Instead, pack some watermelon slices, or juice up some cold watermelon for your water bottle to beat dehydration.
Sure, watermelon is made of 92% water, but it’s also full of important electrolytes to keep you hydrated. The best electrolyte in watermelon is potassium. It helps manage hydration levels in the body and allows oxygen to make the rounds to all the cells. It’s also important for regulating heartbeat and muscle function.
What’s worse is that an imbalance of potassium and sodium (like when you eat lots of salty foods and not enough fruits and veggies) can increase your risk for developing high blood pressure, heart disease, and even stroke.
With 5% potassium per serving, watermelon’s a quick way to load up on water and electrolytes. But potassium’s also great for your digestion.
Promotes Healthy Digestion and Prevents Kidney Stones
The sugar in watermelon will give you a quick mental boost, the water will rehydrate you, and the fiber will hold you over until your next meal.
“Watermelon contains dietary fiber for digestive health as well as potassium, a mineral that helps keep blood pressure capped”, says Cynthia Sass, MPH, RD, Health’s contributing nutrition editor.
But the potassium in watermelon is also really good at eliminating toxins and clearing waste from our blood. If we’re unable to clear out these toxins, it builds up in our kidneys and may lead to higher concentrations of uric acid in our blood, which may create kidney stones.
Since watermelon is a natural diuretic, it’s common to feel like you have to pee more than usual. But this is a good thing!
Every time you use the restroom, you’re eliminating waste from your body and helping out your kidneys. Watermelon is a safe and effective way to de-stress your kidneys, unlike other diuretics like coffee or weight loss pills.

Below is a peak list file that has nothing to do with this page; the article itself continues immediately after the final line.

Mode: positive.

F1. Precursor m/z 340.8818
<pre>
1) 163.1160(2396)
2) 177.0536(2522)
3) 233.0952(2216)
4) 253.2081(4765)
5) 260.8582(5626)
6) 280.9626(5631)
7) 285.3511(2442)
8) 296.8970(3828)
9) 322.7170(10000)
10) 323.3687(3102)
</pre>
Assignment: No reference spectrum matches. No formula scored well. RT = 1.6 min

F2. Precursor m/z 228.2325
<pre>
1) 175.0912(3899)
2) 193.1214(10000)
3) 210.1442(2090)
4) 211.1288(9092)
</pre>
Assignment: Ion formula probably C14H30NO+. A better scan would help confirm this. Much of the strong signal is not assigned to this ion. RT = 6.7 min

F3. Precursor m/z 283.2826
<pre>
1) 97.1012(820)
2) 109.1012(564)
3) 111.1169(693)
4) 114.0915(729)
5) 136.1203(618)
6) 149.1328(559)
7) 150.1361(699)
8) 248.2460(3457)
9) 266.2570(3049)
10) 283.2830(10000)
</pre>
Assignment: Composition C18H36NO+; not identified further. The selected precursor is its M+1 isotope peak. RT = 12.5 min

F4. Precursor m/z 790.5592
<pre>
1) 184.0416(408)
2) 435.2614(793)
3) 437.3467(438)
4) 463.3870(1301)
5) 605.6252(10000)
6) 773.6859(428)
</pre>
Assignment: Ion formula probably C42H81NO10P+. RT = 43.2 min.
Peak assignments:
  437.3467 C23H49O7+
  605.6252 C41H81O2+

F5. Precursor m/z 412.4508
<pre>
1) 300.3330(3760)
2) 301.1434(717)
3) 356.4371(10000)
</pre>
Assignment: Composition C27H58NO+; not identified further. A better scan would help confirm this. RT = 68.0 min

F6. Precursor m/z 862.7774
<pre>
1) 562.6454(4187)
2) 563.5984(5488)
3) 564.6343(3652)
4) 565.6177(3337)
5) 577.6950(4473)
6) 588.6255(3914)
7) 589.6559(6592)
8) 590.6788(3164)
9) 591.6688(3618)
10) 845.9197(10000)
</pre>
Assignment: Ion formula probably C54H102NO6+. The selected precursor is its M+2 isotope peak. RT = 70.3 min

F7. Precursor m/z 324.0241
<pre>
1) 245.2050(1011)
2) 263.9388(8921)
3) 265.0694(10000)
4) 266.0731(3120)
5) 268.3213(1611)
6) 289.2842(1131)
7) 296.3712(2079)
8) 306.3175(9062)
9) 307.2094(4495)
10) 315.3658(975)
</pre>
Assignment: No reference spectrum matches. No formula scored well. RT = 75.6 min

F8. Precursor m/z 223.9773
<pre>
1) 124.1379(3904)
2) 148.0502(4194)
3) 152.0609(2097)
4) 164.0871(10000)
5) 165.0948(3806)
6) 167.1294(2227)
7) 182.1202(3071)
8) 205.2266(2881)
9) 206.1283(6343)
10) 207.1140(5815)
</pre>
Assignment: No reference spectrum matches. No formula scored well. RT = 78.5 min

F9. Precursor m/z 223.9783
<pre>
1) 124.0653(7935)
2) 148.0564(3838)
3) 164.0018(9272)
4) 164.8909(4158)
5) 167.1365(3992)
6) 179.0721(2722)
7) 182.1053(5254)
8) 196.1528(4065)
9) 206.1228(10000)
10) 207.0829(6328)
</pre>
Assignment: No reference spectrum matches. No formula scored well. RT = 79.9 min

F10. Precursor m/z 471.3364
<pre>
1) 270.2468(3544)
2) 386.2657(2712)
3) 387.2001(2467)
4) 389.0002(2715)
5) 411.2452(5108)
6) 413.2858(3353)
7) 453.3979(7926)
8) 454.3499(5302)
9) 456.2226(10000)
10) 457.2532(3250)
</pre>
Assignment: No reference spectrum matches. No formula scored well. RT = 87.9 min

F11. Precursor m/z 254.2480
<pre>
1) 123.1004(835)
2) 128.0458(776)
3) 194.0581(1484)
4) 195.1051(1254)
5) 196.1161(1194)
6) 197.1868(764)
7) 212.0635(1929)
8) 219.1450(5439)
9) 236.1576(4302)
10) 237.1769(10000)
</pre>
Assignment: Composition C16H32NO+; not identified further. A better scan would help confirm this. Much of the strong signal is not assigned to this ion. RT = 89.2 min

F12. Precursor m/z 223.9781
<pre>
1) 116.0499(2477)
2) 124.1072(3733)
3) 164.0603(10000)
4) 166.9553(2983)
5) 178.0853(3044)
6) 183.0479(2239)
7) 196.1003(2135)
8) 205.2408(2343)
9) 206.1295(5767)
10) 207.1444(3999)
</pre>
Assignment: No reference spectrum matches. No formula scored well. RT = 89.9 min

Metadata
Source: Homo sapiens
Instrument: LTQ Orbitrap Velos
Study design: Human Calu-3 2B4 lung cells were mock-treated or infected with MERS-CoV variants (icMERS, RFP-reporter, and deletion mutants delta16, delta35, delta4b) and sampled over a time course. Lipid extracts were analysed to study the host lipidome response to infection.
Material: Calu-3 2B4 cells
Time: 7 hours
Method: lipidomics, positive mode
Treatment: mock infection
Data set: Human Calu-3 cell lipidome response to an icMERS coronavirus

Keeps Your Skin Looking Good
We all know that staying hydrated is super important for healthy looking skin and hair, but did you know that vitamins A and C will also help you look your best?
There’s around 18% of vitamin A in just one serving of watermelon, and 21% of vitamin C.
Vitamins A and C helps moisturize your skin and hair and build and maintain collagen, making it look smooth and supple.
“Vitamin A has a molecular structure that’s tiny enough to get into the lower layers of skin, where it finds collagen and elastin”, so it moisturizes deeply to fight fine lines and wrinkles and improve the actual texture of your skin by keeping it ultra hydrated.
Vitamin C works hand-in-hand with vitamin A by building and maintaining our collagen levels, “which provides structure to skin and hair”. Remember, 80% of our skin is collagen so we want to make sure it’s always looking great.
Foods rich in vitamin C offer protection from damaging sun rays and lighten dark skin spots. You’ll also notice faster wound healing thanks to vitamin C as well.
There’s even a bit of manganese in every cup of watermelon, which “acts as an anti-inflammatory and antioxidant, reducing swelling and infection in the skin”.
Your tanned skin will love you for eating all that watermelon this summer and you’ll be looking extra radiant.